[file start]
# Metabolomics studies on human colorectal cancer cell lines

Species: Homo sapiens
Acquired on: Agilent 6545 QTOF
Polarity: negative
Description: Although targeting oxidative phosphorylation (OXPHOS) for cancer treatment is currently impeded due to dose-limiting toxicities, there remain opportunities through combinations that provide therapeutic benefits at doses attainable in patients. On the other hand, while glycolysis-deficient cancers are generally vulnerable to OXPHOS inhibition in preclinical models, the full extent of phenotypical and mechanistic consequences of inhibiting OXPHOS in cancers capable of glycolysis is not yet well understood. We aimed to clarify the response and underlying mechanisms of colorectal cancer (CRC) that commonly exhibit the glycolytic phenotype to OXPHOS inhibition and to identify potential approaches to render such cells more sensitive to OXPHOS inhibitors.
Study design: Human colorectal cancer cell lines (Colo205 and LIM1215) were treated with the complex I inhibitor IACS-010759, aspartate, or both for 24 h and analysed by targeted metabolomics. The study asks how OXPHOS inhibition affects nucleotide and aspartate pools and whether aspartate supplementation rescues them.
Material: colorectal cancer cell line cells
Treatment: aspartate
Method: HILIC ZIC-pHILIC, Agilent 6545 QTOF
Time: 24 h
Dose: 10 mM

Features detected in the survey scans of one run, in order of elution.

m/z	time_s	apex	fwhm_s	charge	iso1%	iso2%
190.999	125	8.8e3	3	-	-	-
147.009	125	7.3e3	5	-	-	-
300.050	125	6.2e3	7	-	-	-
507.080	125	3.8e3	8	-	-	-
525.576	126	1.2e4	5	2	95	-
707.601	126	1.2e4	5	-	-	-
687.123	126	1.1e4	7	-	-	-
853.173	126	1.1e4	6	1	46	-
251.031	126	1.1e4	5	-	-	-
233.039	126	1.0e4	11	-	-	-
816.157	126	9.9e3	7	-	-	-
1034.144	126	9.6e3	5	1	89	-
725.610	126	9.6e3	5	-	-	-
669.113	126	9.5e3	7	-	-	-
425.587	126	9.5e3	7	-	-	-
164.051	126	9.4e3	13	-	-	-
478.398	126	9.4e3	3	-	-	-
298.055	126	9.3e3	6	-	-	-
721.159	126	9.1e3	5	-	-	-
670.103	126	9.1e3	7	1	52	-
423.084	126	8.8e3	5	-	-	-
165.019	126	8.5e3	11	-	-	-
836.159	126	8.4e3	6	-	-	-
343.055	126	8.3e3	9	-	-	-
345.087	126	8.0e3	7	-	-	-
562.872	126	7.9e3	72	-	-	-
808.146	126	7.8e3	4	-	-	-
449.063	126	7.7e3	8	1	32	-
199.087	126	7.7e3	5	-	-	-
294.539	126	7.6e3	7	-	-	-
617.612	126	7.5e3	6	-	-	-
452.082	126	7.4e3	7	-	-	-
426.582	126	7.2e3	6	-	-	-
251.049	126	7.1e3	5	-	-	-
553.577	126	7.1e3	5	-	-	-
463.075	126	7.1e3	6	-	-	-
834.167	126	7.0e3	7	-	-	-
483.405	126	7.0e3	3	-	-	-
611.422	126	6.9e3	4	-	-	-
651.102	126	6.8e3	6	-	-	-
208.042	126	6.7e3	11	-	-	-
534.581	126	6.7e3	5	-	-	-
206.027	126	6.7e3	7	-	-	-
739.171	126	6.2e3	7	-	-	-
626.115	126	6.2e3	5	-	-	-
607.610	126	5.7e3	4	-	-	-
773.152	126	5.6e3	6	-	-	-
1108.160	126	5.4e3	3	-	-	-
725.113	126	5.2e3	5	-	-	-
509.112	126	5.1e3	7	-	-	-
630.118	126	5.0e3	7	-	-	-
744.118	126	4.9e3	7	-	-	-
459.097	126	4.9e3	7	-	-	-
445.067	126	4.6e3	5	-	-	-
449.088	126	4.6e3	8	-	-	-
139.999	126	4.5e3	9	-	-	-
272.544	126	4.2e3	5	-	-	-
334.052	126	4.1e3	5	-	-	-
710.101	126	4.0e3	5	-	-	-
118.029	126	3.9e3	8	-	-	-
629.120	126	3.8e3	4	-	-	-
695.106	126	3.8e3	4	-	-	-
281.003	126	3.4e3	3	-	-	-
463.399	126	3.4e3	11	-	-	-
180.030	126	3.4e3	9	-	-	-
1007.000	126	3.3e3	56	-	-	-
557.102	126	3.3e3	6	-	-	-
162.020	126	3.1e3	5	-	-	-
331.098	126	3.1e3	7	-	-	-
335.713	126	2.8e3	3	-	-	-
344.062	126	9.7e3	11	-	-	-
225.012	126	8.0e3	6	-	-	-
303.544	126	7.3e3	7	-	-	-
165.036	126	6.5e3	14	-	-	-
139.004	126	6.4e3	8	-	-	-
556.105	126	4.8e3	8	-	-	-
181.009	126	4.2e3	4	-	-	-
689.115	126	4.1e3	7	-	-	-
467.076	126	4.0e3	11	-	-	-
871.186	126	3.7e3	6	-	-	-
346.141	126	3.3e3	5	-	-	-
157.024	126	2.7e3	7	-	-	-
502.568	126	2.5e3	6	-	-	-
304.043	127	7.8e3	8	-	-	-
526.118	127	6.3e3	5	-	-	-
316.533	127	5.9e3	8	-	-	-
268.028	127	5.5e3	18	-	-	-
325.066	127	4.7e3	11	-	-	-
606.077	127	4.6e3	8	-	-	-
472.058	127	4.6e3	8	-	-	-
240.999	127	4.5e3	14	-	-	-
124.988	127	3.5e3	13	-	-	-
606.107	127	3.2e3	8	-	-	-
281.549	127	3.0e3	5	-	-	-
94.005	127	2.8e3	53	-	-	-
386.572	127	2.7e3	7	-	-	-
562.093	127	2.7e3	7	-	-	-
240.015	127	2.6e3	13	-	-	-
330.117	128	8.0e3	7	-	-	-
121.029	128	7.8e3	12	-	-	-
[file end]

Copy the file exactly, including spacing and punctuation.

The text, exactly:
# Metabolomics studies on human colorectal cancer cell lines

Species: Homo sapiens
Acquired on: Agilent 6545 QTOF
Polarity: negative
Description: Although targeting oxidative phosphorylation (OXPHOS) for cancer treatment is currently impeded due to dose-limiting toxicities, there remain opportunities through combinations that provide therapeutic benefits at doses attainable in patients. On the other hand, while glycolysis-deficient cancers are generally vulnerable to OXPHOS inhibition in preclinical models, the full extent of phenotypical and mechanistic consequences of inhibiting OXPHOS in cancers capable of glycolysis is not yet well understood. We aimed to clarify the response and underlying mechanisms of colorectal cancer (CRC) that commonly exhibit the glycolytic phenotype to OXPHOS inhibition and to identify potential approaches to render such cells more sensitive to OXPHOS inhibitors.
Study design: Human colorectal cancer cell lines (Colo205 and LIM1215) were treated with the complex I inhibitor IACS-010759, aspartate, or both for 24 h and analysed by targeted metabolomics. The study asks how OXPHOS inhibition affects nucleotide and aspartate pools and whether aspartate supplementation rescues them.
Material: colorectal cancer cell line cells
Treatment: aspartate
Method: HILIC ZIC-pHILIC, Agilent 6545 QTOF
Time: 24 h
Dose: 10 mM

Features detected in the survey scans of one run, in order of elution.

m/z	time_s	apex	fwhm_s	charge	iso1%	iso2%
190.999	125	8.8e3	3	-	-	-
147.009	125	7.3e3	5	-	-	-
300.050	125	6.2e3	7	-	-	-
507.080	125	3.8e3	8	-	-	-
525.576	126	1.2e4	5	2	95	-
707.601	126	1.2e4	5	-	-	-
687.123	126	1.1e4	7	-	-	-
853.173	126	1.1e4	6	1	46	-
251.031	126	1.1e4	5	-	-	-
233.039	126	1.0e4	11	-	-	-
816.157	126	9.9e3	7	-	-	-
1034.144	126	9.6e3	5	1	89	-
725.610	126	9.6e3	5	-	-	-
669.113	126	9.5e3	7	-	-	-
425.587	126	9.5e3	7	-	-	-
164.051	126	9.4e3	13	-	-	-
478.398	126	9.4e3	3	-	-	-
298.055	126	9.3e3	6	-	-	-
721.159	126	9.1e3	5	-	-	-
670.103	126	9.1e3	7	1	52	-
423.084	126	8.8e3	5	-	-	-
165.019	126	8.5e3	11	-	-	-
836.159	126	8.4e3	6	-	-	-
343.055	126	8.3e3	9	-	-	-
345.087	126	8.0e3	7	-	-	-
562.872	126	7.9e3	72	-	-	-
808.146	126	7.8e3	4	-	-	-
449.063	126	7.7e3	8	1	32	-
199.087	126	7.7e3	5	-	-	-
294.539	126	7.6e3	7	-	-	-
617.612	126	7.5e3	6	-	-	-
452.082	126	7.4e3	7	-	-	-
426.582	126	7.2e3	6	-	-	-
251.049	126	7.1e3	5	-	-	-
553.577	126	7.1e3	5	-	-	-
463.075	126	7.1e3	6	-	-	-
834.167	126	7.0e3	7	-	-	-
483.405	126	7.0e3	3	-	-	-
611.422	126	6.9e3	4	-	-	-
651.102	126	6.8e3	6	-	-	-
208.042	126	6.7e3	11	-	-	-
534.581	126	6.7e3	5	-	-	-
206.027	126	6.7e3	7	-	-	-
739.171	126	6.2e3	7	-	-	-
626.115	126	6.2e3	5	-	-	-
607.610	126	5.7e3	4	-	-	-
773.152	126	5.6e3	6	-	-	-
1108.160	126	5.4e3	3	-	-	-
725.113	126	5.2e3	5	-	-	-
509.112	126	5.1e3	7	-	-	-
630.118	126	5.0e3	7	-	-	-
744.118	126	4.9e3	7	-	-	-
459.097	126	4.9e3	7	-	-	-
445.067	126	4.6e3	5	-	-	-
449.088	126	4.6e3	8	-	-	-
139.999	126	4.5e3	9	-	-	-
272.544	126	4.2e3	5	-	-	-
334.052	126	4.1e3	5	-	-	-
710.101	126	4.0e3	5	-	-	-
118.029	126	3.9e3	8	-	-	-
629.120	126	3.8e3	4	-	-	-
695.106	126	3.8e3	4	-	-	-
281.003	126	3.4e3	3	-	-	-
463.399	126	3.4e3	11	-	-	-
180.030	126	3.4e3	9	-	-	-
1007.000	126	3.3e3	56	-	-	-
557.102	126	3.3e3	6	-	-	-
162.020	126	3.1e3	5	-	-	-
331.098	126	3.1e3	7	-	-	-
335.713	126	2.8e3	3	-	-	-
344.062	126	9.7e3	11	-	-	-
225.012	126	8.0e3	6	-	-	-
303.544	126	7.3e3	7	-	-	-
165.036	126	6.5e3	14	-	-	-
139.004	126	6.4e3	8	-	-	-
556.105	126	4.8e3	8	-	-	-
181.009	126	4.2e3	4	-	-	-
689.115	126	4.1e3	7	-	-	-
467.076	126	4.0e3	11	-	-	-
871.186	126	3.7e3	6	-	-	-
346.141	126	3.3e3	5	-	-	-
157.024	126	2.7e3	7	-	-	-
502.568	126	2.5e3	6	-	-	-
304.043	127	7.8e3	8	-	-	-
526.118	127	6.3e3	5	-	-	-
316.533	127	5.9e3	8	-	-	-
268.028	127	5.5e3	18	-	-	-
325.066	127	4.7e3	11	-	-	-
606.077	127	4.6e3	8	-	-	-
472.058	127	4.6e3	8	-	-	-
240.999	127	4.5e3	14	-	-	-
124.988	127	3.5e3	13	-	-	-
606.107	127	3.2e3	8	-	-	-
281.549	127	3.0e3	5	-	-	-
94.005	127	2.8e3	53	-	-	-
386.572	127	2.7e3	7	-	-	-
562.093	127	2.7e3	7	-	-	-
240.015	127	2.6e3	13	-	-	-
330.117	128	8.0e3	7	-	-	-
121.029	128	7.8e3	12	-	-	-